So my guess is that the subs are also a bit of a mixture of both because the subbers are most of the time not natives in English either and are exposed to both too.
What if someone’s from another country, or if the whole team is Australian? (I have no idea, but I’d bet they’ve done their own thing, it’s only natural. I mean, even curse words are different between countries.)
Will a person’s subs be “corrected” or will they be asked to research a new spelling, if it’s not their own? I agree about the rest of the world, and some times even us foreigners do that.
There are some great British series, but I need subs for some accents, I don’t understand a thing!
So, everyone’s free to use whatever comes naturally? What about consistency? (I wouldn’t want things imposed on people, but grammar and slang words can’t be all over the place, especially for the other languages’ subbers, right?)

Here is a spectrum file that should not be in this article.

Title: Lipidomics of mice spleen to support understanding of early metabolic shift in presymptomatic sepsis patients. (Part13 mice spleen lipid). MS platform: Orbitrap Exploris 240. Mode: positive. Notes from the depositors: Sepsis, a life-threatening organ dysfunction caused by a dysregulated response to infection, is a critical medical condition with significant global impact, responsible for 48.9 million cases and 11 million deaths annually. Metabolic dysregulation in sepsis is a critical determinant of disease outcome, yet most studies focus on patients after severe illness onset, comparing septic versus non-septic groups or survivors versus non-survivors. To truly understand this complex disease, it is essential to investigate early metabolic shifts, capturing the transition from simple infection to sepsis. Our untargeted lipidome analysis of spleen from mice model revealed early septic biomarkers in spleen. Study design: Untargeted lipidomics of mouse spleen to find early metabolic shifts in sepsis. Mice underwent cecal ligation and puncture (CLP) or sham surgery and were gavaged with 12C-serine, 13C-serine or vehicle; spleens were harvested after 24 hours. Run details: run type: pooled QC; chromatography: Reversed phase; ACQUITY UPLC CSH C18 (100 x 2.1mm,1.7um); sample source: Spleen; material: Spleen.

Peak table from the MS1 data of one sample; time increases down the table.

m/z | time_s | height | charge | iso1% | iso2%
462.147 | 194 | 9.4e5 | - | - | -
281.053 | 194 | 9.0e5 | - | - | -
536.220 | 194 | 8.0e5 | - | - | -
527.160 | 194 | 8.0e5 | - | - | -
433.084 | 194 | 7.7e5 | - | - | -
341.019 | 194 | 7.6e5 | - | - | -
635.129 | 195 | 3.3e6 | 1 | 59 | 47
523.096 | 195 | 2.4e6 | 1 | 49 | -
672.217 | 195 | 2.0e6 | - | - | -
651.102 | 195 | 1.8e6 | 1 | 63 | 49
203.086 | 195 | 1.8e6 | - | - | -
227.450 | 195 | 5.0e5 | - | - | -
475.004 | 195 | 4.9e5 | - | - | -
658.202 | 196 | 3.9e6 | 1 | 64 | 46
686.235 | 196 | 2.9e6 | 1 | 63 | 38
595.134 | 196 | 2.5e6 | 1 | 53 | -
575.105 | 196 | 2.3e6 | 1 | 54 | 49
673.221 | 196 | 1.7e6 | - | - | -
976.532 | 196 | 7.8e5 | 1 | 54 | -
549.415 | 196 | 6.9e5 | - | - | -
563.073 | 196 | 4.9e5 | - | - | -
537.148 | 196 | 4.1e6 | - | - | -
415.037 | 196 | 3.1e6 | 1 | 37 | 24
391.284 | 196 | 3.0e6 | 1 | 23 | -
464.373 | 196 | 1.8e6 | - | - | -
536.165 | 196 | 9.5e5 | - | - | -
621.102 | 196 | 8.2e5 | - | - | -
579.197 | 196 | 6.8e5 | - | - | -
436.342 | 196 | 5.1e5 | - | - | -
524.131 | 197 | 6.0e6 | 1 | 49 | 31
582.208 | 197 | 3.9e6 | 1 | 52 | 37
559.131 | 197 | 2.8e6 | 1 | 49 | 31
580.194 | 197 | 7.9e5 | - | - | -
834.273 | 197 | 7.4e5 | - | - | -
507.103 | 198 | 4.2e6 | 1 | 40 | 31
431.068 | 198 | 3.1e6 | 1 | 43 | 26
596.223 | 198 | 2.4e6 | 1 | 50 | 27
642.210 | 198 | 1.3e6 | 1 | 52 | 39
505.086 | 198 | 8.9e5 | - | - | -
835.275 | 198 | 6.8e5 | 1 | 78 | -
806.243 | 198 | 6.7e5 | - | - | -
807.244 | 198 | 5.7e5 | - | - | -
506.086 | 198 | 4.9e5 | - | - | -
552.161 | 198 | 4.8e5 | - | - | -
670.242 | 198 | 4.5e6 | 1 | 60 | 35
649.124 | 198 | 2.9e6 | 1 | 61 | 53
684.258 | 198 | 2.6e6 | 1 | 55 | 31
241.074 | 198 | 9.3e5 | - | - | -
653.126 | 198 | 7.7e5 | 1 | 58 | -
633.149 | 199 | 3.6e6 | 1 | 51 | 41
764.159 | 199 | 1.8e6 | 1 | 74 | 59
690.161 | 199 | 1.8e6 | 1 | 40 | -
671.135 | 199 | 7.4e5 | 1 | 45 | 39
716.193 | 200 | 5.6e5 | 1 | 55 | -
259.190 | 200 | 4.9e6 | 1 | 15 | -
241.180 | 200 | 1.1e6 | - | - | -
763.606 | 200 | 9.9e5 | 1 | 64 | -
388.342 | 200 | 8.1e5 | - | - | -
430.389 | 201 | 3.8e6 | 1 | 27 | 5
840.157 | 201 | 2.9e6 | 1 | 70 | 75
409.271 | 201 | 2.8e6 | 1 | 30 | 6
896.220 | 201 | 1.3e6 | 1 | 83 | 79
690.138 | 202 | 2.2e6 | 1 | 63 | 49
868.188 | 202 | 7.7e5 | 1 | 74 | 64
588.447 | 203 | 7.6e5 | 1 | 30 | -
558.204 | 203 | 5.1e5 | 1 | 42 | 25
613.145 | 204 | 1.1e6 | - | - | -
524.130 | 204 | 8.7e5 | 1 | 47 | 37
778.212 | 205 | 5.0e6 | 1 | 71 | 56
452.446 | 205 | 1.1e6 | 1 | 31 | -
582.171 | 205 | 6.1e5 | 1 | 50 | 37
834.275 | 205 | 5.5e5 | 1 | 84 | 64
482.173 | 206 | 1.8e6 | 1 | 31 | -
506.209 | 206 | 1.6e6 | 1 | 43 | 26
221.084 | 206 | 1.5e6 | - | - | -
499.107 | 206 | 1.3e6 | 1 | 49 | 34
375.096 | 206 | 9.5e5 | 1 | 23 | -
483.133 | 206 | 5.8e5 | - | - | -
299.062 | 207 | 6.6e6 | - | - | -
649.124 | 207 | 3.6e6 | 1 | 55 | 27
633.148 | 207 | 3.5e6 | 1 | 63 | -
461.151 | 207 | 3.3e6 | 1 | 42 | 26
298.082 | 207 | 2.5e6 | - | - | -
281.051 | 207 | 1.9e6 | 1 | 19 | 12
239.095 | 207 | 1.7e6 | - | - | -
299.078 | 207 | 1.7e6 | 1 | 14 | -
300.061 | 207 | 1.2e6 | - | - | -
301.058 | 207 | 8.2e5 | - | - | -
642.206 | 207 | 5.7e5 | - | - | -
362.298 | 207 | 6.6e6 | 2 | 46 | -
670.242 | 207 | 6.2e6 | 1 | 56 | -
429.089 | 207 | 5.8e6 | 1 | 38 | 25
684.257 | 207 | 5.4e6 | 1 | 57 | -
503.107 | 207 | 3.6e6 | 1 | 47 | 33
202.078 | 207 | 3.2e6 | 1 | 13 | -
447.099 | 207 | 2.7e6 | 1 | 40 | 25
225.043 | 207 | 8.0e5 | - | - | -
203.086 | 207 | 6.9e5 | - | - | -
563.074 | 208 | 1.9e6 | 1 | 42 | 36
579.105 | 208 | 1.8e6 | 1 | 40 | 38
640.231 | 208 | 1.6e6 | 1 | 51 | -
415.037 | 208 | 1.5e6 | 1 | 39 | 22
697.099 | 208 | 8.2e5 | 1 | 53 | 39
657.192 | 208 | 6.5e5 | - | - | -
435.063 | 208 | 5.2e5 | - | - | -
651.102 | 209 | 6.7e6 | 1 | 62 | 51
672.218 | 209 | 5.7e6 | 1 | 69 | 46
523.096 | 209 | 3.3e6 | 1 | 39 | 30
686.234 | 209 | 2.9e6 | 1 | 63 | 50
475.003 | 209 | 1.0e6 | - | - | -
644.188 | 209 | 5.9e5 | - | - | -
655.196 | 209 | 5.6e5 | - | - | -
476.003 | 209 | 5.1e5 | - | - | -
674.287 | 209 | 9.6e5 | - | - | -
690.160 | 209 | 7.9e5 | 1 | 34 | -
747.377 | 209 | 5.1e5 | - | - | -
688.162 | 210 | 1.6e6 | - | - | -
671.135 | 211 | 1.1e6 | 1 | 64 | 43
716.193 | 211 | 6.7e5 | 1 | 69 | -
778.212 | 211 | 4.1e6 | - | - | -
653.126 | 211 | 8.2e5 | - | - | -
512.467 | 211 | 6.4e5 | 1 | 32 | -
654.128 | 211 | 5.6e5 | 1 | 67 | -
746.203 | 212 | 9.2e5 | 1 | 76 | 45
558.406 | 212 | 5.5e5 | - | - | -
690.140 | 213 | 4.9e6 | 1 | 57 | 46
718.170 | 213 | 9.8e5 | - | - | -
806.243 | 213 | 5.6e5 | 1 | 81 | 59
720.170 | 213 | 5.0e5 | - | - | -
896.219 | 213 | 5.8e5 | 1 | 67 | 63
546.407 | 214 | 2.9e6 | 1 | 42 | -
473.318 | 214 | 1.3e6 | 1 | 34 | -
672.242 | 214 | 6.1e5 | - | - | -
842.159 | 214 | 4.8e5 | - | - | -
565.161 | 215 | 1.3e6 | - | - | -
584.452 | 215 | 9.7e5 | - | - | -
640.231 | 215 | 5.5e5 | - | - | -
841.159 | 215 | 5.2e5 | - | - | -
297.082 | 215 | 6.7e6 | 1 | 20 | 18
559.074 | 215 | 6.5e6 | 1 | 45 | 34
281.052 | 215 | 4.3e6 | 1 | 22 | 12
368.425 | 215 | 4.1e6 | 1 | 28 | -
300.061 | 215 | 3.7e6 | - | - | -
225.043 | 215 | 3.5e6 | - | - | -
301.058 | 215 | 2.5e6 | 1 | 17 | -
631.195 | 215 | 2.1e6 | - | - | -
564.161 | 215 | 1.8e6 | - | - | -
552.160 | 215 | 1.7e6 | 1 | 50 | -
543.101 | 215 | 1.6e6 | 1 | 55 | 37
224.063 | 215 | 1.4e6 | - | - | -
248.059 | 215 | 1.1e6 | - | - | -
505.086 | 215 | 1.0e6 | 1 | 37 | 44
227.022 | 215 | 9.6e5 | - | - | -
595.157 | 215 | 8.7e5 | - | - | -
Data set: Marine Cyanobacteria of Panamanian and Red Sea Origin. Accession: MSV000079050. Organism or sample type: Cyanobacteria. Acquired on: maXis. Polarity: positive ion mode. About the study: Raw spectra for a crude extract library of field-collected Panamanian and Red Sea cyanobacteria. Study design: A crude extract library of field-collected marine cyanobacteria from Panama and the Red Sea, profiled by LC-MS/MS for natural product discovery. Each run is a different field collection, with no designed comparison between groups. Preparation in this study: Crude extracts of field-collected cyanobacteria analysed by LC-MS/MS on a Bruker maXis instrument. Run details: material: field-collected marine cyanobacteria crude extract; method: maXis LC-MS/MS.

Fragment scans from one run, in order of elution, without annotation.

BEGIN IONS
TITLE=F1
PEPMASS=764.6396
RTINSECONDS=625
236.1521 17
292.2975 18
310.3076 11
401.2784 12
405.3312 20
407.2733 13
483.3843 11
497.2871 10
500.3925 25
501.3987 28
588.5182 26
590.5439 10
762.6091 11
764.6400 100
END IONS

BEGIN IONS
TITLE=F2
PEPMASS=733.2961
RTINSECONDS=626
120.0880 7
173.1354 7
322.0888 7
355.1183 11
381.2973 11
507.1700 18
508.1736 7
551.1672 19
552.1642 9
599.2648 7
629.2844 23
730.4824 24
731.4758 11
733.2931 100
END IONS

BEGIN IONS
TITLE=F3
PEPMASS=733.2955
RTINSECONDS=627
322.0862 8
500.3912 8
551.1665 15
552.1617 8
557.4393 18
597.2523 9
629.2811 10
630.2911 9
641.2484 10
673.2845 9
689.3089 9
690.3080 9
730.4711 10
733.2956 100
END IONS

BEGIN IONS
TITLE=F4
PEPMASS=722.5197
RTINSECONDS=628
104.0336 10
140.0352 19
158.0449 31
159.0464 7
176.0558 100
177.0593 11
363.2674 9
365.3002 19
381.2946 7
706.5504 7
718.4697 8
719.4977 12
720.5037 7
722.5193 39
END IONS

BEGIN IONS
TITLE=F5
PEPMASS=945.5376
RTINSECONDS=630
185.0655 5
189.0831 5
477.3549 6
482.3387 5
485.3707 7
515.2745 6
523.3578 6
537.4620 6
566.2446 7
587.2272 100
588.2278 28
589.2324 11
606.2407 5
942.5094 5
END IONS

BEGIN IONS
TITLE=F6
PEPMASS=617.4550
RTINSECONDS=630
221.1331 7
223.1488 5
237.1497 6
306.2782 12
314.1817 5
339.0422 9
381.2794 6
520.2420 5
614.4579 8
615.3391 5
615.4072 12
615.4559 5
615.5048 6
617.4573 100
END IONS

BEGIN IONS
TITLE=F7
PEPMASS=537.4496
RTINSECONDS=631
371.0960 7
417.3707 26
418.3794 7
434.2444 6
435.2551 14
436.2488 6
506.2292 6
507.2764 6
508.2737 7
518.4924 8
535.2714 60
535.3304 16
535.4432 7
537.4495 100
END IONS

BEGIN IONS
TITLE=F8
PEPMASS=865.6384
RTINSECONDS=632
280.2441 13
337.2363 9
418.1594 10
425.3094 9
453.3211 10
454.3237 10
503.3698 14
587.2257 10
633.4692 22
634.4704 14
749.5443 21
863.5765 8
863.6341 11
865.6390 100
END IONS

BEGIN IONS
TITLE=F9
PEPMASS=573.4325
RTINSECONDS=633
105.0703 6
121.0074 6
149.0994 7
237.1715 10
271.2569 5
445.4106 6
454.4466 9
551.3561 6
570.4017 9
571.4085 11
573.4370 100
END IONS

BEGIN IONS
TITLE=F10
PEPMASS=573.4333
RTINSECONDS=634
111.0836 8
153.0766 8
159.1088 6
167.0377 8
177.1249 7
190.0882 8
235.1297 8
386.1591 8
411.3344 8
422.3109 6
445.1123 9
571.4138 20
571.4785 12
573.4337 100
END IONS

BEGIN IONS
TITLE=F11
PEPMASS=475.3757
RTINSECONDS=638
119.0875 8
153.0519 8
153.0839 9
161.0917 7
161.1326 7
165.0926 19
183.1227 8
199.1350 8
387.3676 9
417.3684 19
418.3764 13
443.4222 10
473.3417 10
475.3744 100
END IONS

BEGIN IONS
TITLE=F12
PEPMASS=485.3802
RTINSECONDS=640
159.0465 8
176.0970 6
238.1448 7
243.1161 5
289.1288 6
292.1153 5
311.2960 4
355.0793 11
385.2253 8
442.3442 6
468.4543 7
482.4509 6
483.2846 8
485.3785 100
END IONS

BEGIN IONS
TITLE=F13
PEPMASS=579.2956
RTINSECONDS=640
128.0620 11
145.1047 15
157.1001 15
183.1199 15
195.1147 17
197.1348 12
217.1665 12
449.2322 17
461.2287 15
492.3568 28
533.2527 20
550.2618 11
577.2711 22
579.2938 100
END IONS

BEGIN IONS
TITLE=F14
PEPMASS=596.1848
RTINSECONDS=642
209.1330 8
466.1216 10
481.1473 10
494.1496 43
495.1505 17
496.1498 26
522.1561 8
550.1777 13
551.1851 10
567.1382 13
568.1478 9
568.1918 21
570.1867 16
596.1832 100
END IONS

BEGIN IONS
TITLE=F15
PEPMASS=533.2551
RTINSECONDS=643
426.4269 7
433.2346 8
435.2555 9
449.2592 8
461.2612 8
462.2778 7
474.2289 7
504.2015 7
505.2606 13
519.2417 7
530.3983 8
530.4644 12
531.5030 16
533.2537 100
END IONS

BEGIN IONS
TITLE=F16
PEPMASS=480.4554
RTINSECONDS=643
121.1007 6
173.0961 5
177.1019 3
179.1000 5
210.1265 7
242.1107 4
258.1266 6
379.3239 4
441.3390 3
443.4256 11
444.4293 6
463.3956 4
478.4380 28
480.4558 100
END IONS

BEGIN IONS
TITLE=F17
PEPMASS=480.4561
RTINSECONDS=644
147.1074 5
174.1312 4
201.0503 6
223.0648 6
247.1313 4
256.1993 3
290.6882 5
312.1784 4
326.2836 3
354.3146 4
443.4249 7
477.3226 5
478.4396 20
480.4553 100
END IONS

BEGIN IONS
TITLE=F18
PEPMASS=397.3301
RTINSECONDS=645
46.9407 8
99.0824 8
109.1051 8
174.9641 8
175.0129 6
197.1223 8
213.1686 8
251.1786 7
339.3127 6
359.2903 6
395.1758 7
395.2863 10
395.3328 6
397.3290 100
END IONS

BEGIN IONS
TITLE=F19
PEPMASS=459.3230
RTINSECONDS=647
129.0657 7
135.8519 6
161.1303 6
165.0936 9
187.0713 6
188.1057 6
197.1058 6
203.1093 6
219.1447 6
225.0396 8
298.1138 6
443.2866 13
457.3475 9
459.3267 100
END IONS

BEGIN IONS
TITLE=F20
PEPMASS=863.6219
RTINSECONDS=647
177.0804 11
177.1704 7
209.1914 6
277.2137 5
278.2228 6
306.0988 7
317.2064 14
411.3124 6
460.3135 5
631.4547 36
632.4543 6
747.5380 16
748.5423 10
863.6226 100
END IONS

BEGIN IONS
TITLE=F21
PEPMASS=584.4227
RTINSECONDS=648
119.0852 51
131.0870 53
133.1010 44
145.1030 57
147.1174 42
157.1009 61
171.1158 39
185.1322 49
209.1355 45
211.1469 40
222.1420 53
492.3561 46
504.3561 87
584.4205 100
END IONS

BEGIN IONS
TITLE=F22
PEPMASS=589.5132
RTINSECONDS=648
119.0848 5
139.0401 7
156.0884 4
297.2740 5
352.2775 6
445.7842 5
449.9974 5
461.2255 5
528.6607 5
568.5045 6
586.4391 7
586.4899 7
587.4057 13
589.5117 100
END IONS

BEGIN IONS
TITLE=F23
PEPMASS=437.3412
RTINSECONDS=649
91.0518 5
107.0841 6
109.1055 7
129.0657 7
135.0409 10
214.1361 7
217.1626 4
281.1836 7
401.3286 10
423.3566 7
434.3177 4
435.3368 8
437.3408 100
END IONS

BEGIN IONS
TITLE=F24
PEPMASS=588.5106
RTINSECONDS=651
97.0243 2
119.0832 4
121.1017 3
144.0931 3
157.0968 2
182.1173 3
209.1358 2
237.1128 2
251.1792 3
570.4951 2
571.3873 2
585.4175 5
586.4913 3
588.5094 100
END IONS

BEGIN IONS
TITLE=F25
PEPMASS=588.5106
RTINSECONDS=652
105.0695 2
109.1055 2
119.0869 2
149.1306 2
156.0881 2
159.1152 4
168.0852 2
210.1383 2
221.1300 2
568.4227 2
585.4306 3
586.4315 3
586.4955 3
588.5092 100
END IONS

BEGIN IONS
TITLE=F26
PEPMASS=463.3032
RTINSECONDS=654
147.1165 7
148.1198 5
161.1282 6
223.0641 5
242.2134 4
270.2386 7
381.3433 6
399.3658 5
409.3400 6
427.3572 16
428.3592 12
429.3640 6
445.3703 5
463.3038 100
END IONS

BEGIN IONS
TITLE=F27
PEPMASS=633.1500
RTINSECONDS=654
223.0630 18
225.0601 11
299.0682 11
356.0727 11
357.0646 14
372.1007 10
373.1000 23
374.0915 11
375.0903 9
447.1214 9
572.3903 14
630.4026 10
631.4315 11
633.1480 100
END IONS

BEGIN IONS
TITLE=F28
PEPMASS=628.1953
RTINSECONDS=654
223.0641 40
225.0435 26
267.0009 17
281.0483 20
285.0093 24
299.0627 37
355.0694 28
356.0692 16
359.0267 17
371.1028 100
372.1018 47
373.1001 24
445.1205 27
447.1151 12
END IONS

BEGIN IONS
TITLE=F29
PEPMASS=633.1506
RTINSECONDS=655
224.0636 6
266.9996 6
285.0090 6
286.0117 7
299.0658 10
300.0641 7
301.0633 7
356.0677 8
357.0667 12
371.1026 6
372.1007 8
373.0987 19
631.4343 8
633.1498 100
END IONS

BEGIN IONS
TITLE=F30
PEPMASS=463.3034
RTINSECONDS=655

I think slang is a whole other category and yes that doesn’t fit in the subs unless the Korean (or Japanese or whatever) is slang too.
I once was a fan of a British idol and was part of the official fan forums which of course was British. And honestly, this might sound arrogant, my English was better then at least half of the natives BE that where posting there. At first I had a hard time figuring out what some people where saying. Because some where typing like this for example: “Soz mate, its bcuz I luv…” (and that’s an easy one!) I also posted topics there and some replied to me like that and when I asked for a translation some didn’t even know the correct BE word because they got used to the slang.